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By Elaine S. Krul, PhD,
Gut microbiota play a critical role in human metabolism and health by processing nutrients and drugs, synthesizing vitamins and inhibiting growth of potential pathogen. The gut microbiota co-evolved with humans in a symbiotic manner, so that those microbes that thrive on ingredients in the human diet serve to provide additional metabolic activity to the host (gut microbiota have 100 times more genes than human), thereby enhancing nutrient availability while also affording protection against opportunistic pathogens. The large intestine harbors most of the gut microbiota and is the major site for fermentation of dietary ingredients which are not efficiently digested in the small intestine. The efficient extraction of energy from the diet made possible by the metabolic activity of the colonic microbiota, in some cases, has undesirable consequences. For instance, gut microbiota have a causal role in the development of obesity in mice. Ridaura et al. demonstrated that when gut microbiota from human twins who were discordant for obesity were transferred to germ-free mice, the mice receiving the microbiota from the obese twin had significantly more body mass and fat tissue than mice receiving the microbiota from the lean twin. The donor obese individuals had a higher ratio of certain phyla of bacteria (Firmicutes to Bacteroidetes) and overall reduced bacterial diversity in the gut compared with lean individuals.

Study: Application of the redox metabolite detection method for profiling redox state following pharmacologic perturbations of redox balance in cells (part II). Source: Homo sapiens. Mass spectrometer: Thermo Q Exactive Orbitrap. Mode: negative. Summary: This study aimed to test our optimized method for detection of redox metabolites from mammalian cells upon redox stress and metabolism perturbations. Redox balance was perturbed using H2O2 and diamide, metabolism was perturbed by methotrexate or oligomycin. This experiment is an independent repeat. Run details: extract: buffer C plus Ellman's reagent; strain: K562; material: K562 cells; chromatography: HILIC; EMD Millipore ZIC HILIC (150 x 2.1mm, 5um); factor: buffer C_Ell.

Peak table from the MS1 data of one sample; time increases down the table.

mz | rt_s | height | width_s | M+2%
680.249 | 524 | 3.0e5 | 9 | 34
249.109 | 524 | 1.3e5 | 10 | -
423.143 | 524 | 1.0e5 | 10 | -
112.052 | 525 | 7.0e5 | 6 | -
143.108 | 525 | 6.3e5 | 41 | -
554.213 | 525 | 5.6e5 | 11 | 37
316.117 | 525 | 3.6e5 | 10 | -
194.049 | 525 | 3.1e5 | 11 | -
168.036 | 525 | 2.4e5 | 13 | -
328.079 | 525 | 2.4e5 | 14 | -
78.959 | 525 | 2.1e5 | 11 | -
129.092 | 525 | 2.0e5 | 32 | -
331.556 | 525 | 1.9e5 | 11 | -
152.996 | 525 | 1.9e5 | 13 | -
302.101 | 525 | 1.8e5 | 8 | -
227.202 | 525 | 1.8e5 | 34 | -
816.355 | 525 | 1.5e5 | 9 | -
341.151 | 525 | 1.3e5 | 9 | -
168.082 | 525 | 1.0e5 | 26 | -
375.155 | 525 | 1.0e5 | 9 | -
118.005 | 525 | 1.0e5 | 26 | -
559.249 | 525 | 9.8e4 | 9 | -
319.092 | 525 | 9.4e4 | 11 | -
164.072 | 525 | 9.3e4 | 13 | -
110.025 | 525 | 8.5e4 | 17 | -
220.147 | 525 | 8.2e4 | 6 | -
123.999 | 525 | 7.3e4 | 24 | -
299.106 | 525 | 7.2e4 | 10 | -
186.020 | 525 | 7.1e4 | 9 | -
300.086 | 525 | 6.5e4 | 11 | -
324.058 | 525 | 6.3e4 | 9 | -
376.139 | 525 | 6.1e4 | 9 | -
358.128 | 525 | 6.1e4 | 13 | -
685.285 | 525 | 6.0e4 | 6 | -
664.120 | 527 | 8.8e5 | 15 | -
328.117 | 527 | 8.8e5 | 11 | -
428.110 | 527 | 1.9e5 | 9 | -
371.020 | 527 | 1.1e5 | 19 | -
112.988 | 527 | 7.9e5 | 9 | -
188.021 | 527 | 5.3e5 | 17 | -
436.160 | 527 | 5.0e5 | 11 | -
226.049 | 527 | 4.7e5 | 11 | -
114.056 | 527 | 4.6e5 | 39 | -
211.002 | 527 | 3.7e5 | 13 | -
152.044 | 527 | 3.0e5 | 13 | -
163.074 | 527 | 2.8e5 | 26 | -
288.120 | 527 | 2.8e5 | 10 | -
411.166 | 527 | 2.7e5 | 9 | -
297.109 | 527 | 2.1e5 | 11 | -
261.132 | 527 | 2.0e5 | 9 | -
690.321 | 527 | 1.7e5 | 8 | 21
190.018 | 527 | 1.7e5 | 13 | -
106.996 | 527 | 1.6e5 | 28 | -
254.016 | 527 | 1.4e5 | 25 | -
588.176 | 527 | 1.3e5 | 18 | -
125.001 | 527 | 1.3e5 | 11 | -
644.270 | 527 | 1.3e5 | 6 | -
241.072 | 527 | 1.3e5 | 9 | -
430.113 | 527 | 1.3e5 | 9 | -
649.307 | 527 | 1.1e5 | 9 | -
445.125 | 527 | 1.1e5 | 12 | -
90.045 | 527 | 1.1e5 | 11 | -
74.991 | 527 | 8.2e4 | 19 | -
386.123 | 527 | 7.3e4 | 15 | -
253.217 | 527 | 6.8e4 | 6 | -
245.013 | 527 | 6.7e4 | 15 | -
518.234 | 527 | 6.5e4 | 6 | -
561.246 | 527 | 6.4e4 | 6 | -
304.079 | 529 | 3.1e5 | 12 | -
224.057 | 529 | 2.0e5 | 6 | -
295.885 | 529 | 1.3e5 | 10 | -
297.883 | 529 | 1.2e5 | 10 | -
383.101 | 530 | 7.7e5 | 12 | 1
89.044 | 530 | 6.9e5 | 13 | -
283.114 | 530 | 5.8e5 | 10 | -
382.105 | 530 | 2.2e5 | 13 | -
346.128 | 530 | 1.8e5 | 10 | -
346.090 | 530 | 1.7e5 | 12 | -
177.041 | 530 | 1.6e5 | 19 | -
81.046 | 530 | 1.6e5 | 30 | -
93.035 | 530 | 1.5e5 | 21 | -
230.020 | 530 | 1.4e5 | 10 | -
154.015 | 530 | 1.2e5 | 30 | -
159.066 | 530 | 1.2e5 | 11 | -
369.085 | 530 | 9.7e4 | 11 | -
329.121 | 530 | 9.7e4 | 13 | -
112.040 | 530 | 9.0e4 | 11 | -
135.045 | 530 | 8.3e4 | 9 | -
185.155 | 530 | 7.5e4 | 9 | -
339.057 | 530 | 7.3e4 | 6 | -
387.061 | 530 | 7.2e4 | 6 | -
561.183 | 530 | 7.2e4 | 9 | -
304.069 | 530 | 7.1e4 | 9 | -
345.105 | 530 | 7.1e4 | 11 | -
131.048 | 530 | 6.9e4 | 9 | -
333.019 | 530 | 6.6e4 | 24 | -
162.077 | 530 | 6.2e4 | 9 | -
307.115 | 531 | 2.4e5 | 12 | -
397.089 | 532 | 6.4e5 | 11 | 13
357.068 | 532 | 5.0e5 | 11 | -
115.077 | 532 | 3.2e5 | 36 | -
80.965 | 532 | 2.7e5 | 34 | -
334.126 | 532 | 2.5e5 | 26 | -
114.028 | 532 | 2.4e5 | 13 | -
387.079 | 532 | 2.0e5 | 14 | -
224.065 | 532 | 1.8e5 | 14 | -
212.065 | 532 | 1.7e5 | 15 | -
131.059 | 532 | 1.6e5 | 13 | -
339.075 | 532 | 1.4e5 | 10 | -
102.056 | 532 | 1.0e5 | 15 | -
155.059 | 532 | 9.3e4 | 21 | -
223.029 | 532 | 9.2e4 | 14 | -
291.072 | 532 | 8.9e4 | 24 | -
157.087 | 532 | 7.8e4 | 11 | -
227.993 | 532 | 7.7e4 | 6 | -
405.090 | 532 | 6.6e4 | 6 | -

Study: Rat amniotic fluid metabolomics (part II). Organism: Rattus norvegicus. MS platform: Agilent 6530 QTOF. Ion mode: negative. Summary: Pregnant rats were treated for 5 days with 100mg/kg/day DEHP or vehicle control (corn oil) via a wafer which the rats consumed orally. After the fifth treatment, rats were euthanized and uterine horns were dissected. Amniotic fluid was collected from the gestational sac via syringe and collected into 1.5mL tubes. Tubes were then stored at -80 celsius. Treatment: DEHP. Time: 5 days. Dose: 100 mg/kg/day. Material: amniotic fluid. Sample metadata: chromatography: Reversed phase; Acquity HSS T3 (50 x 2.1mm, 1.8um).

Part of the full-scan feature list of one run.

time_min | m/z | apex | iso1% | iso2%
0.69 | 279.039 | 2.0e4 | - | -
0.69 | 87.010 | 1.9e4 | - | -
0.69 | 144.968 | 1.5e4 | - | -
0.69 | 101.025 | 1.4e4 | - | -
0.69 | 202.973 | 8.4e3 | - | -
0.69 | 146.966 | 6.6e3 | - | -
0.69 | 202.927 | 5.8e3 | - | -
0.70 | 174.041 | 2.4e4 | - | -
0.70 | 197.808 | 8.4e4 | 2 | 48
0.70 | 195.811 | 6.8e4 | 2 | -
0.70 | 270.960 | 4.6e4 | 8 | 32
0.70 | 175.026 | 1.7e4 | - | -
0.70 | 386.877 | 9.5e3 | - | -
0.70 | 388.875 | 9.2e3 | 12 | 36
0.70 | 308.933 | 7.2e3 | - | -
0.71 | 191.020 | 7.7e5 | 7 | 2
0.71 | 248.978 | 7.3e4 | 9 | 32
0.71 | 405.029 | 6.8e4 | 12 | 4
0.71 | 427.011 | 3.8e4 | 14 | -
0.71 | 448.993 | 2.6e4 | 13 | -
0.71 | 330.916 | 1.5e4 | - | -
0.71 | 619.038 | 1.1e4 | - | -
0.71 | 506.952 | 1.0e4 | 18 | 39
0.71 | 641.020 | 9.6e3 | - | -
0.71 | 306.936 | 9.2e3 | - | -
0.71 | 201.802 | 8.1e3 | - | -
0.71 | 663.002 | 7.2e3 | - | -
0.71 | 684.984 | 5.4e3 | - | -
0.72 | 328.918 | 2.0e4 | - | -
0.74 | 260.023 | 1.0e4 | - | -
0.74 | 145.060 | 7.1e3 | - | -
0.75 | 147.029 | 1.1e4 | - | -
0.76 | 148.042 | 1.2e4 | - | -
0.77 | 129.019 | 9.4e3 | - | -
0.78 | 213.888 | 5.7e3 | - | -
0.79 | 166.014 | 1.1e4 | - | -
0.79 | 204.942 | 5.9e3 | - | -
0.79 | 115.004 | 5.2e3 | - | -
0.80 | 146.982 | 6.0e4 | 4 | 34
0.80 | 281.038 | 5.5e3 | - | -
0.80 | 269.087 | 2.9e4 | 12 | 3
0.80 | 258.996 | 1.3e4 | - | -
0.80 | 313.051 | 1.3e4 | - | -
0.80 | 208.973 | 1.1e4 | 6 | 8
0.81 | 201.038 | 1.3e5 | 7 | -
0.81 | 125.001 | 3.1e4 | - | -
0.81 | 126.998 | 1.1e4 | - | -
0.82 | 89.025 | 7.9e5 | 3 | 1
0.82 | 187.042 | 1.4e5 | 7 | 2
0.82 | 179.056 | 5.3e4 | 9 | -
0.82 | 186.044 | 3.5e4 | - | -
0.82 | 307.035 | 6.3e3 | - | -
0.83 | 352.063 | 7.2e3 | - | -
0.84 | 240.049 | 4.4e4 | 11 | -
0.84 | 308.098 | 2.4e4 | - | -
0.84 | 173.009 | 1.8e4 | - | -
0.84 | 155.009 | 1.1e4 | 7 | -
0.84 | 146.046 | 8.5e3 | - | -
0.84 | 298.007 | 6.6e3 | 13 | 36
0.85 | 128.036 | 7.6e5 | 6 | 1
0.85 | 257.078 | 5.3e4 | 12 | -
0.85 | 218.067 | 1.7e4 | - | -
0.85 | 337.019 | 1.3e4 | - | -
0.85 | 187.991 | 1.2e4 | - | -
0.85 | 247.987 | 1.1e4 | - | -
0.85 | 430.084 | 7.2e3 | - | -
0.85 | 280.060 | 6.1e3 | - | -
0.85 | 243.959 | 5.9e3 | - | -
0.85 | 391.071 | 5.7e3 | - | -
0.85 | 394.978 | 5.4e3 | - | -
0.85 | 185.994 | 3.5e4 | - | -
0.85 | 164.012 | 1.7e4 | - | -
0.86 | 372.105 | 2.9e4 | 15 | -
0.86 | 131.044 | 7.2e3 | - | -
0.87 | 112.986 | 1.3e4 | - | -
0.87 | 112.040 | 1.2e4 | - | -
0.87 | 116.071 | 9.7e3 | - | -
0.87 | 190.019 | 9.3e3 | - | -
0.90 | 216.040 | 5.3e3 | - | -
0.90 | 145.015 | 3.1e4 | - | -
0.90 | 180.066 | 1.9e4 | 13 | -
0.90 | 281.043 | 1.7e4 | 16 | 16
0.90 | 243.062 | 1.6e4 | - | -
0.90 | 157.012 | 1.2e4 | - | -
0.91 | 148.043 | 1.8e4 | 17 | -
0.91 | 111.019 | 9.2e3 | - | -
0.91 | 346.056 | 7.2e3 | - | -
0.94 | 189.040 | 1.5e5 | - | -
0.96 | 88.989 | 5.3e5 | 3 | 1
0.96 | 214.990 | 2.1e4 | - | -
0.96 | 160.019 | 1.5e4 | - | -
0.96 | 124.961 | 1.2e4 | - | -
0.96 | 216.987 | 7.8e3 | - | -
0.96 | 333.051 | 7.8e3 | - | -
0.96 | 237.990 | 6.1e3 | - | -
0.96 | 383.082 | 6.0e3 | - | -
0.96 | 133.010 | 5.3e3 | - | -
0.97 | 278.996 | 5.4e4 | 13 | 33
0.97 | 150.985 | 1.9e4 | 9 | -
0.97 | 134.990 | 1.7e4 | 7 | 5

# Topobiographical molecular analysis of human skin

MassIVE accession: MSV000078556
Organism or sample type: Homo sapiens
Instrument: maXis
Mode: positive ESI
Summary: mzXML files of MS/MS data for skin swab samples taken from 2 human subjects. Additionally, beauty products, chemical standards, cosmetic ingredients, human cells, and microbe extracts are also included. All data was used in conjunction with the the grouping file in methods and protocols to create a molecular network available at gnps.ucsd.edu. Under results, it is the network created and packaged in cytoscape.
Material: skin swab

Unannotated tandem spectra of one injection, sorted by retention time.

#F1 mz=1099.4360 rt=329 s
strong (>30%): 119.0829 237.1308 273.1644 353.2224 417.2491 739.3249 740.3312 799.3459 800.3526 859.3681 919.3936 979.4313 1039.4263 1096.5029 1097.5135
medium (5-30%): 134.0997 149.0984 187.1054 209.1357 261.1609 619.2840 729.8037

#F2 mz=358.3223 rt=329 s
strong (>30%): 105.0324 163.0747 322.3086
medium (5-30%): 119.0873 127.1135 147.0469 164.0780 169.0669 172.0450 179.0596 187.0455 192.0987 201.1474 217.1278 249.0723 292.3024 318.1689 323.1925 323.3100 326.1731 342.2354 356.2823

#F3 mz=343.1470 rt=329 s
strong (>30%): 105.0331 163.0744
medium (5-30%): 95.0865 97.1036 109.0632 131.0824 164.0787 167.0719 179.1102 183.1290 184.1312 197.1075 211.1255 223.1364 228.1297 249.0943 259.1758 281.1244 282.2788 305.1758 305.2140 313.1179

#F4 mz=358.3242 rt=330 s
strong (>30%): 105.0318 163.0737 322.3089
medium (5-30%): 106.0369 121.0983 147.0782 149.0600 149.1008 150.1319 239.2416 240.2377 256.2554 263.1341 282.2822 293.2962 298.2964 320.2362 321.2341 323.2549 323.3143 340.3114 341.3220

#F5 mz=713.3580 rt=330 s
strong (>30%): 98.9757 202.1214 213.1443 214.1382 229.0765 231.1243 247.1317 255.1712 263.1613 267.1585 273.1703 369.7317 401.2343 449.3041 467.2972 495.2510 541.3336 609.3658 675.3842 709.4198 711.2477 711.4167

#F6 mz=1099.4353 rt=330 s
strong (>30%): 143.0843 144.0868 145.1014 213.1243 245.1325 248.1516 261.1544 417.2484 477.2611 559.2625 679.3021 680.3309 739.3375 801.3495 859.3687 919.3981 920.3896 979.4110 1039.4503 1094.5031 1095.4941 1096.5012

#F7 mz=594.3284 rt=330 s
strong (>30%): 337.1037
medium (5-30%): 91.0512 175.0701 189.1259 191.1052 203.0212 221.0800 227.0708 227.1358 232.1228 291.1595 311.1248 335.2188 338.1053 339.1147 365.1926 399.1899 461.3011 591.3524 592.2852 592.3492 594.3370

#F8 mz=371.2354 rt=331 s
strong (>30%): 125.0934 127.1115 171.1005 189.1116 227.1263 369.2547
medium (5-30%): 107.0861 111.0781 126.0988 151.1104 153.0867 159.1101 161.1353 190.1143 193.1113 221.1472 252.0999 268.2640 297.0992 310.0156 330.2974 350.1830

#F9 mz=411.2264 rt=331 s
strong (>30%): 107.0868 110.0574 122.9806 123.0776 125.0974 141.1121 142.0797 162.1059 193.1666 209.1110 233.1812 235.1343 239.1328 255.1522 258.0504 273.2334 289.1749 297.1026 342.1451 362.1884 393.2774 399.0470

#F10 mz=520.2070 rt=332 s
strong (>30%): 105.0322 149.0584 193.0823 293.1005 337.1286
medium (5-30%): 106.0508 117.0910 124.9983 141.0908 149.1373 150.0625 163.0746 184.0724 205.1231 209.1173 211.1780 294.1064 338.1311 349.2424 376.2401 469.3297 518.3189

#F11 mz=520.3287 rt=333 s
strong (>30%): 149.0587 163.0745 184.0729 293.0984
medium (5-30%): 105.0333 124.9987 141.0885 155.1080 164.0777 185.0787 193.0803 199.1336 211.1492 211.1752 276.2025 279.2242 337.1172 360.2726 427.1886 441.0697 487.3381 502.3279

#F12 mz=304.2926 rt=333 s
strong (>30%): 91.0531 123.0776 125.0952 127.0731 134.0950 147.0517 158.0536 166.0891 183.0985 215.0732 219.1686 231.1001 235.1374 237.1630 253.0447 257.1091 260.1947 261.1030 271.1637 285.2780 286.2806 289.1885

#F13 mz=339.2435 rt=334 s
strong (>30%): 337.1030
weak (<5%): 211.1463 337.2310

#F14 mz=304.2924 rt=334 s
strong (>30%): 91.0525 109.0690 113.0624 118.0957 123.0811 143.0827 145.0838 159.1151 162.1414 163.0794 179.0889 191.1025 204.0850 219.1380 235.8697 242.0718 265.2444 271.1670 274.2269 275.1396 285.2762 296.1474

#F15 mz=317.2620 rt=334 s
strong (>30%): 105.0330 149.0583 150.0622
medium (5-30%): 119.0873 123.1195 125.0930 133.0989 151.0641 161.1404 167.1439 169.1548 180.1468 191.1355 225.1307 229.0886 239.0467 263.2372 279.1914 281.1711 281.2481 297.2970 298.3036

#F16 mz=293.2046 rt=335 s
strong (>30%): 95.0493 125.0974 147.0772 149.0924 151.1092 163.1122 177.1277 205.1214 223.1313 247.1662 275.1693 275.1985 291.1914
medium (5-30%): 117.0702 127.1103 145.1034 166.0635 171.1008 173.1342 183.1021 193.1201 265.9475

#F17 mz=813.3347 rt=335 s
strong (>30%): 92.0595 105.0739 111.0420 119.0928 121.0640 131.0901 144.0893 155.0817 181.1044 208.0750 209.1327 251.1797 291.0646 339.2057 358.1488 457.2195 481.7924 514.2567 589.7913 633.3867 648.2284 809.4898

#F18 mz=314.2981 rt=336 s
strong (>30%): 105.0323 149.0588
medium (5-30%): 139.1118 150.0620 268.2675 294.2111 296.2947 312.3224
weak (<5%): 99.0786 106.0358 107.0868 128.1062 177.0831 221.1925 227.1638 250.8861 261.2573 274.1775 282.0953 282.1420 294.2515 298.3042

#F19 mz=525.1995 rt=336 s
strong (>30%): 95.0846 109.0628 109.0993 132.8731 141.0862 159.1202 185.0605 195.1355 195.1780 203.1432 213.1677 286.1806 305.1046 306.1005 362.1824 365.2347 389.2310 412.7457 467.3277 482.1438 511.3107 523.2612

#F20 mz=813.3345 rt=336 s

By Mark Messina, PhD, MS,
Fermented soyfoods play an important role in the cuisines of many Asian countries. Fermentation produces changes in the composition of the food itself but the health implications of these changes aren’t precisely understood. Limited evidence suggests fermented soyfoods exert favorable changes on the composition of the intestinal microbiota.